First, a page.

Do you miss doing other things at lunchtime? When do you actually eat your lunch?

Angelika: Not really. Doing a lunchtime class is good break; sitting all day is definitely not healthy.

Diana: Most of us only walk a few steps from our desk each day.

Angelika: It means eating at your desk, which is not the best habit, but you have to compromise. I always eat after exercising – if I eat too much before, I feel sick, so it’s good for weight management.

I see a lot people carrying gym bags on their commute. Is fitness amongst corporate types becoming more popular?

Angelika:  I think so. A lot of the classes where we go are fully booked, so it seems that others are sharing the same habits as us.

Diana:  I think more and more deskbound professionals are finding it really unhealthy to be sitting up to 8-10 hours a day. Employers are also becoming more aware of this and allowing flexible work arrangements.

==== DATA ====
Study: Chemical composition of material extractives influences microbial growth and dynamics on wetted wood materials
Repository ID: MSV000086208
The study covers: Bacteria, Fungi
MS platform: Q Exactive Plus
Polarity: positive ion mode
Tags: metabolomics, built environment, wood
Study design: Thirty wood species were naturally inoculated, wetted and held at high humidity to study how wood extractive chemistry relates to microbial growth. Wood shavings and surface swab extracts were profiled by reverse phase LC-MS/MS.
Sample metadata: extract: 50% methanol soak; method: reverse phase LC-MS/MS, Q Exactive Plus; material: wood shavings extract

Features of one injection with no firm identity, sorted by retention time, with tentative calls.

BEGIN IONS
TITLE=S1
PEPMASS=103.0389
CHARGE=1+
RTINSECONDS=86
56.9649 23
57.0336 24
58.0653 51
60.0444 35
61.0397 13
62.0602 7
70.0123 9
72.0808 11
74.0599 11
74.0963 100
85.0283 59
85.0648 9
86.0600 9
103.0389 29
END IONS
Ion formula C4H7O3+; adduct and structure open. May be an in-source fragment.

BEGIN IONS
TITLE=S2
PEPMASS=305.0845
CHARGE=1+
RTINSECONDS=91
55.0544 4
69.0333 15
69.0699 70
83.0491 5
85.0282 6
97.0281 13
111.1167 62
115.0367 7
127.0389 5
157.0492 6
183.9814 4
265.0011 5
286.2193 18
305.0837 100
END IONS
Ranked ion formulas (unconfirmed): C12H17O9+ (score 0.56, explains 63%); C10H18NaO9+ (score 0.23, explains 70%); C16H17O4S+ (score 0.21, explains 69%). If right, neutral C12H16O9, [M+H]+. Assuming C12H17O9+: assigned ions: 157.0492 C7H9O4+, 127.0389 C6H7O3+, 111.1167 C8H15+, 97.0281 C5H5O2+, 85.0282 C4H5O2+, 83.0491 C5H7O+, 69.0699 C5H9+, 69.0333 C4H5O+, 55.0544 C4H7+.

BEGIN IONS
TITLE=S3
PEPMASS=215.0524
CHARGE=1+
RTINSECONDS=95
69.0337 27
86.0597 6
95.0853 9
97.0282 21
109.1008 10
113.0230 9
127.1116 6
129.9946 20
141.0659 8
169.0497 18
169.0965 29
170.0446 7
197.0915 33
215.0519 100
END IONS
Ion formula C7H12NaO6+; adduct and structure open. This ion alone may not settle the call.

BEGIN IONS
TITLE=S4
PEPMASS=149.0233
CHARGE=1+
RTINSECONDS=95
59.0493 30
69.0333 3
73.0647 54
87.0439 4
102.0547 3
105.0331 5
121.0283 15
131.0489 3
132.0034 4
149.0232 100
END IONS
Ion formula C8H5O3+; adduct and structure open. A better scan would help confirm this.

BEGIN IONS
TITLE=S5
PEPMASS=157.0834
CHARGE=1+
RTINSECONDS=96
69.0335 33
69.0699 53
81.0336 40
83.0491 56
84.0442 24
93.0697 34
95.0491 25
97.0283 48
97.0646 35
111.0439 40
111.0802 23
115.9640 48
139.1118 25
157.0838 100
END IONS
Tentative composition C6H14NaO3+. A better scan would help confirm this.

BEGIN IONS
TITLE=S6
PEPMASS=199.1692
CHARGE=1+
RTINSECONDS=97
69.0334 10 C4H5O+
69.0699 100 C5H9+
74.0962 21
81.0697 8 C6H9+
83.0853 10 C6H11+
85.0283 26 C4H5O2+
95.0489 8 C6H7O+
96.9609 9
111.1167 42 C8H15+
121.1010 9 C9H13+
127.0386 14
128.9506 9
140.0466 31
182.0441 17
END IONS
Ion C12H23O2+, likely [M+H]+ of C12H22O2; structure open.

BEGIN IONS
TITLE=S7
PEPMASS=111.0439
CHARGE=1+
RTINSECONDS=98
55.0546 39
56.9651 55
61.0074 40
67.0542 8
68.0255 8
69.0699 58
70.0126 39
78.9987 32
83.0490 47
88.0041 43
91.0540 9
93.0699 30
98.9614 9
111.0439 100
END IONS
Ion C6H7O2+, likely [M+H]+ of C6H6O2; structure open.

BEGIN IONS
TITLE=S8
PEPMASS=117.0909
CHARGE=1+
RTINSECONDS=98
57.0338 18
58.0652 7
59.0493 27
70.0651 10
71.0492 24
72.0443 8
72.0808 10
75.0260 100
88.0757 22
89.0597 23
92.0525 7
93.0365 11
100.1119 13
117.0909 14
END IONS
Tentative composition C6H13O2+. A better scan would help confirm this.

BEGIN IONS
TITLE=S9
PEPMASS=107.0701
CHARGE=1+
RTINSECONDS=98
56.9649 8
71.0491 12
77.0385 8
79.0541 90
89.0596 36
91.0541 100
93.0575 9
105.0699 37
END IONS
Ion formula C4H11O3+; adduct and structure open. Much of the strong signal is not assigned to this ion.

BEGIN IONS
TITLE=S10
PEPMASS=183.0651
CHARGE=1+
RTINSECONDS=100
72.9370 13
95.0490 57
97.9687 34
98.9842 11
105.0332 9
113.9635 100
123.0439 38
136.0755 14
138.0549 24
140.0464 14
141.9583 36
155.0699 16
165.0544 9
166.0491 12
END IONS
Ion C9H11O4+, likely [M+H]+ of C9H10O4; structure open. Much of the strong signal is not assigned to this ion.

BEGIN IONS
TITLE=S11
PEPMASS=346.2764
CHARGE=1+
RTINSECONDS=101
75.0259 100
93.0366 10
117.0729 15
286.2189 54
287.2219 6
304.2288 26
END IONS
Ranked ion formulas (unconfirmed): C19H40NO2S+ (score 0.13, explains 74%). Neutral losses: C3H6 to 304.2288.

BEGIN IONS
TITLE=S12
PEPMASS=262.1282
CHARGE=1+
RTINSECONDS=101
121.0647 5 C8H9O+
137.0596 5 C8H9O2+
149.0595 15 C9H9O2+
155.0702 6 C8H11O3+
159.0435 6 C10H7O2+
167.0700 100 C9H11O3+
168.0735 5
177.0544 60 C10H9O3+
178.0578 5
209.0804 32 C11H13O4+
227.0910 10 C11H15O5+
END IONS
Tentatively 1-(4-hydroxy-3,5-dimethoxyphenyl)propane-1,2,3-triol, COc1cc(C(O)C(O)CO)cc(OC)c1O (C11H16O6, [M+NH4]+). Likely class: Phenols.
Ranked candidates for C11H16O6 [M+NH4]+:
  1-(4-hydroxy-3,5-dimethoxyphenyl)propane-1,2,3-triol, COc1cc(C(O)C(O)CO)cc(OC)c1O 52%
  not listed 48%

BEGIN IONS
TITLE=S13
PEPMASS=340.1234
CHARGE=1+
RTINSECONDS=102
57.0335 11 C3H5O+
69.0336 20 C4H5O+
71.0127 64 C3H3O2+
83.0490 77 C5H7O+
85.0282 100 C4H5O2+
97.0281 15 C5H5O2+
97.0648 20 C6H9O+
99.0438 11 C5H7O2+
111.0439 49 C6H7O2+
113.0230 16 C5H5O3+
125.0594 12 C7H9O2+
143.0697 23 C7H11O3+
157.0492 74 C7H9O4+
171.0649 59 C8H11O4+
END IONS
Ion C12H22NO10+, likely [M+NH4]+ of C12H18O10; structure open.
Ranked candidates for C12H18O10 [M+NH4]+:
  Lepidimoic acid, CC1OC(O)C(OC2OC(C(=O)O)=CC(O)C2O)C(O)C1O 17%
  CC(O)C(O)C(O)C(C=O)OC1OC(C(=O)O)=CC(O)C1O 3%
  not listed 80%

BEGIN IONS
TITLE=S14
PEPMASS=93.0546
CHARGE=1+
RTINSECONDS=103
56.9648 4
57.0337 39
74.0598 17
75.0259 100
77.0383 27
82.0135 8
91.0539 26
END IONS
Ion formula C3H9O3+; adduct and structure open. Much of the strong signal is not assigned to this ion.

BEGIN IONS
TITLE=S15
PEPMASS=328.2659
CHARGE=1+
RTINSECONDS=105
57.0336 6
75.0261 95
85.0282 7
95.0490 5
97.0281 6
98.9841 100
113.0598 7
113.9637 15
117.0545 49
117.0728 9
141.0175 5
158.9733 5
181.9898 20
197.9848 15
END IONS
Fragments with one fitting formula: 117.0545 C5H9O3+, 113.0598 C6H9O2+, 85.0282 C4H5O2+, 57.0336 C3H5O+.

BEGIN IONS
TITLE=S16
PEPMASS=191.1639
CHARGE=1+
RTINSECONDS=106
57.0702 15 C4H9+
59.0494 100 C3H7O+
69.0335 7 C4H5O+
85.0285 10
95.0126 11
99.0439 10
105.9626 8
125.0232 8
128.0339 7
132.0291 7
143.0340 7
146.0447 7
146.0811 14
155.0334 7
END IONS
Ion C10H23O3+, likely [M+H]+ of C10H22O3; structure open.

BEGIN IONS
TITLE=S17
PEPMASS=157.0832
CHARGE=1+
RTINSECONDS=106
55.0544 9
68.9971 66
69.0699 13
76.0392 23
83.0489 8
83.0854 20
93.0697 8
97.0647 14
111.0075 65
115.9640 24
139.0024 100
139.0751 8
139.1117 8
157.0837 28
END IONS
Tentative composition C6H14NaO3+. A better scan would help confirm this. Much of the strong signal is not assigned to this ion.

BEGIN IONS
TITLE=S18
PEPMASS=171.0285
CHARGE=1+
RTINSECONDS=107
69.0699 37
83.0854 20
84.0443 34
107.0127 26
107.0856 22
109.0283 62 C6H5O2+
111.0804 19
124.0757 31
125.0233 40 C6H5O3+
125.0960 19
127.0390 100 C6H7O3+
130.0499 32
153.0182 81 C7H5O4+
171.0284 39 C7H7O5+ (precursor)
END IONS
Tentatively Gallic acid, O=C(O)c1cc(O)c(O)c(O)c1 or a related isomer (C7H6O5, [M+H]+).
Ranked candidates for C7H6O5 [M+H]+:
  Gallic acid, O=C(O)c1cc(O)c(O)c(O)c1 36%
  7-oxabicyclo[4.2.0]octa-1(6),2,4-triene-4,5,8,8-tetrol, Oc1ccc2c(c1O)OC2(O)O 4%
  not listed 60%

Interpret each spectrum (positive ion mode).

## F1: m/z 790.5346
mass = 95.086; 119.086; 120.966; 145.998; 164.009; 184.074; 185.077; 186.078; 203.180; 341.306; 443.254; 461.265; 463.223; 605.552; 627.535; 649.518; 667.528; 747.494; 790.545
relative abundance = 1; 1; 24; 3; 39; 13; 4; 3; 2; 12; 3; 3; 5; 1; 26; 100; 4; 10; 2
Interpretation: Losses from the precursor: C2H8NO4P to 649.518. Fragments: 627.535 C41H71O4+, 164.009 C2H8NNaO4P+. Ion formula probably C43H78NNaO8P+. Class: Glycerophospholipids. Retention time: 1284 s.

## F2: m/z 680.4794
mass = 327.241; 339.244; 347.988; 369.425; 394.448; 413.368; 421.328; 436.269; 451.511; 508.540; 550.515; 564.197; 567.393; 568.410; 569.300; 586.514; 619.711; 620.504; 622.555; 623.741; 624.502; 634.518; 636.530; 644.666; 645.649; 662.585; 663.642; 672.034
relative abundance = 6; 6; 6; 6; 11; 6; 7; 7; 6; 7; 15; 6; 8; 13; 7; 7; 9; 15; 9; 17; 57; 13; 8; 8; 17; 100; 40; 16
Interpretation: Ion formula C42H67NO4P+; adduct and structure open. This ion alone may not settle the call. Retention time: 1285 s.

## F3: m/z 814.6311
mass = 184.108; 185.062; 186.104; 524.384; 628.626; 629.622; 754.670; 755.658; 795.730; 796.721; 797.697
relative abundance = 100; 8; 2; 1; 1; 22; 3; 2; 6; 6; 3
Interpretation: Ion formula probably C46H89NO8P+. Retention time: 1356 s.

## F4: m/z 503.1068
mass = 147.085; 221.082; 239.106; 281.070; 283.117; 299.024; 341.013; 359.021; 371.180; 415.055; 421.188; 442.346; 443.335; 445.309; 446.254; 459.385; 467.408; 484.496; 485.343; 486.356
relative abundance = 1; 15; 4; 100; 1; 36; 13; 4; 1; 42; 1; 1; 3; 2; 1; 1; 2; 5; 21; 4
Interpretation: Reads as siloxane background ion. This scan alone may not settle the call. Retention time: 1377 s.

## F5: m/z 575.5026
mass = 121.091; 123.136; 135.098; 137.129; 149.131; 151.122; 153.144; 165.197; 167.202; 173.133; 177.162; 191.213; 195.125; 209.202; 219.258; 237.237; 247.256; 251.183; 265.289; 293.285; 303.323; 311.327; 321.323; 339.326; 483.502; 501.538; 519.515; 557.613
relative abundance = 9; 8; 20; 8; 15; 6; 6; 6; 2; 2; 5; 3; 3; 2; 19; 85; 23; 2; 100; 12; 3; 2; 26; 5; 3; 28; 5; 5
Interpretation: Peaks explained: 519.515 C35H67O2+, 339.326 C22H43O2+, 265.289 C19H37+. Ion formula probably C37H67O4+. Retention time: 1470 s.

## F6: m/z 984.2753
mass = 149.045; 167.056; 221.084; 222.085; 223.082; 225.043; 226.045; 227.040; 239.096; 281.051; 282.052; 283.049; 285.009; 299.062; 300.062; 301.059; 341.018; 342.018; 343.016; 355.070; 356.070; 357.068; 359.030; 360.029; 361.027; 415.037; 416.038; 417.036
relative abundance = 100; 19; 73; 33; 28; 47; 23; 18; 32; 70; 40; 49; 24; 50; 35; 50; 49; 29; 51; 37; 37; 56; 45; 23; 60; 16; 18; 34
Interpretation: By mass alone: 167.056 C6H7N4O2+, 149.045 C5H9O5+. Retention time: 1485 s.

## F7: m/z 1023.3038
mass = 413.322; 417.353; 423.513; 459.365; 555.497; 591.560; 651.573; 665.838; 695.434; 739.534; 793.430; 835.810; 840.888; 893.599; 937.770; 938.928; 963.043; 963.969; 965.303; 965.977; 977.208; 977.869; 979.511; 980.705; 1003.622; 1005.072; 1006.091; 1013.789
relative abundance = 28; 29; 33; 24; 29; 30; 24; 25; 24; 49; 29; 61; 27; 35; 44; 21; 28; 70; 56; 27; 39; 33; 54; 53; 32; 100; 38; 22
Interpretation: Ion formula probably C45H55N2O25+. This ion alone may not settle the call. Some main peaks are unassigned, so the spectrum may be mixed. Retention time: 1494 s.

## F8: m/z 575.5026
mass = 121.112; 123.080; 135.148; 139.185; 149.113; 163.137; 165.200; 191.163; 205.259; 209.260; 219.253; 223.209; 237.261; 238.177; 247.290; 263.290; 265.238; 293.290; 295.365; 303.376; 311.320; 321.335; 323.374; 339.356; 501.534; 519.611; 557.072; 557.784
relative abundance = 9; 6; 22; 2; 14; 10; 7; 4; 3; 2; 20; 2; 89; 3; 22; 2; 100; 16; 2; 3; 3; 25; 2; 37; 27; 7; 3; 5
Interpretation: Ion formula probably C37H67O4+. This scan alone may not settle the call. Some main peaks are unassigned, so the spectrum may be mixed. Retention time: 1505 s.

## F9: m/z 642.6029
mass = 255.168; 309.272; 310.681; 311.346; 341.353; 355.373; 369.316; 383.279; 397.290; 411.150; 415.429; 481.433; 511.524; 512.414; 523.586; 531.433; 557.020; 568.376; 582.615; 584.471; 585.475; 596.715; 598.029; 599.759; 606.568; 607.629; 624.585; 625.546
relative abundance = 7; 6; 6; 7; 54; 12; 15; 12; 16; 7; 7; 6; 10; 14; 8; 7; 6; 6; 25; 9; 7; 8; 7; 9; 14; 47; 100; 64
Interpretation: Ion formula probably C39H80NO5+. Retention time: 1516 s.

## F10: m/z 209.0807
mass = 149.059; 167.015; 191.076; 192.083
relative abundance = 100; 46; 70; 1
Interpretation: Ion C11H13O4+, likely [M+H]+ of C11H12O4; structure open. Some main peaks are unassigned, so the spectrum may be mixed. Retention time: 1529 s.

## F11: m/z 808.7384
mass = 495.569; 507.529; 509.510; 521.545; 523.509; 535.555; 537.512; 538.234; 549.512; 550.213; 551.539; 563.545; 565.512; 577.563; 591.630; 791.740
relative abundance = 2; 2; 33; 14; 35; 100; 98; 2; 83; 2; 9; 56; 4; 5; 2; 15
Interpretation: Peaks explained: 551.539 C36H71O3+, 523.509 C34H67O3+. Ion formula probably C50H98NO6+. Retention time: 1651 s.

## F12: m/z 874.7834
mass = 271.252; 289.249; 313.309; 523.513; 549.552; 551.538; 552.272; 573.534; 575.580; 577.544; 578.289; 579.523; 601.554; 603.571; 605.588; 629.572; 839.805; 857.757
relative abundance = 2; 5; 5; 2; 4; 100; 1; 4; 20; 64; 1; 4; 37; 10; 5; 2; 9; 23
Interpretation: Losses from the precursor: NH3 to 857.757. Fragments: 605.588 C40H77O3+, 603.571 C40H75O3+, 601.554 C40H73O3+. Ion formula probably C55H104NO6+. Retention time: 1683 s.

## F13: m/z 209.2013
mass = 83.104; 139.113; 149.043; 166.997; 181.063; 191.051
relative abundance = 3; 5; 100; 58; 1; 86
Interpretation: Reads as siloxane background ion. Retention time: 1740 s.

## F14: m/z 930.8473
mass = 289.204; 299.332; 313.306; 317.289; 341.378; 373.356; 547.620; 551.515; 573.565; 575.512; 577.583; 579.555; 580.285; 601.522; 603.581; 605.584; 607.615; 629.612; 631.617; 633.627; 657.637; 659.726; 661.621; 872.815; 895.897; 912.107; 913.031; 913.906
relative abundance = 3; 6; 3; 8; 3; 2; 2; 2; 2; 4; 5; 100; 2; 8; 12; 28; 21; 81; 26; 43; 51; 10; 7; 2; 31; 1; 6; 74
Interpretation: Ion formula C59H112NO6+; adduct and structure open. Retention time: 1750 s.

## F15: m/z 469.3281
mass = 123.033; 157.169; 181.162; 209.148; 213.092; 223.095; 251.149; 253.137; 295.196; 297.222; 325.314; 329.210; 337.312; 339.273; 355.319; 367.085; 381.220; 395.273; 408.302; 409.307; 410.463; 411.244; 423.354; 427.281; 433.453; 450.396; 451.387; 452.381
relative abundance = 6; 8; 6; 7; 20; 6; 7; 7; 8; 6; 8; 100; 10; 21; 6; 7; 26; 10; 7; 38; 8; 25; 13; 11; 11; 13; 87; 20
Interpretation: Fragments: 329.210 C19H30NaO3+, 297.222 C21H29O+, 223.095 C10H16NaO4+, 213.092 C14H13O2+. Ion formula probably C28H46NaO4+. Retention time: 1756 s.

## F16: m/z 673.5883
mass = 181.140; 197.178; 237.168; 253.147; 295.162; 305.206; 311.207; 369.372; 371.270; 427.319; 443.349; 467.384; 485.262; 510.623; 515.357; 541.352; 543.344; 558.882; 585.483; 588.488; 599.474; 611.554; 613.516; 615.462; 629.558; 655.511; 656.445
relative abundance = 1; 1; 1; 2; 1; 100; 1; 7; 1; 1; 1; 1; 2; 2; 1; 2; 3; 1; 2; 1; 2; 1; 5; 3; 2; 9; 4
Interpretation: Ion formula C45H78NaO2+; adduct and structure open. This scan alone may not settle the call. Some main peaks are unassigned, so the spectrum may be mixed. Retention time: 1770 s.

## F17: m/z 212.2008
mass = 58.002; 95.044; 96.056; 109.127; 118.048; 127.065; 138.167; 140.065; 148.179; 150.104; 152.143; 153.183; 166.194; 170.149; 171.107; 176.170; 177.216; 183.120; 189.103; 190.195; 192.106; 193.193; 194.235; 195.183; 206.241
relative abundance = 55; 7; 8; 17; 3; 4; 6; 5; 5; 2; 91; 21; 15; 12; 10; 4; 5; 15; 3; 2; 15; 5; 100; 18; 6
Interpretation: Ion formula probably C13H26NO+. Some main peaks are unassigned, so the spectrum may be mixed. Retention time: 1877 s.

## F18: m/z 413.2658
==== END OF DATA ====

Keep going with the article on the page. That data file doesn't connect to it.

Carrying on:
What are some of the less obvious benefits to including exercise in your work schedule?

Diana: I spend a lot less money on shopping since I started going to the gym!

Angelika: That’s right, when you work in the city, you go shopping at lunchtime.

Diana: It’s also a great way to release your pent-up frustration. I don’t think about work at all while I’m exercising and by the time I’m finished I’ve forgotten whatever I was worried about.

Both: We are still recruiting if anyone is interested to join our lunchtime habits!

 

Have you been taking active lunch breaks? What are some of the healthy practices you have incorporated into your work schedule?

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Posted in The world @work

Ignore this at your peril!

Exactly 12 months ago I was diagnosed with cancer.

There were a couple of jaw-dropping news items last year, but personally being told you’ve got cancer would be right up there. I’ll spare you the details, suffice to say after a routine colonoscopy, I ended up with six weeks of chemotherapy and radiotherapy. Not much fun, I can assure you!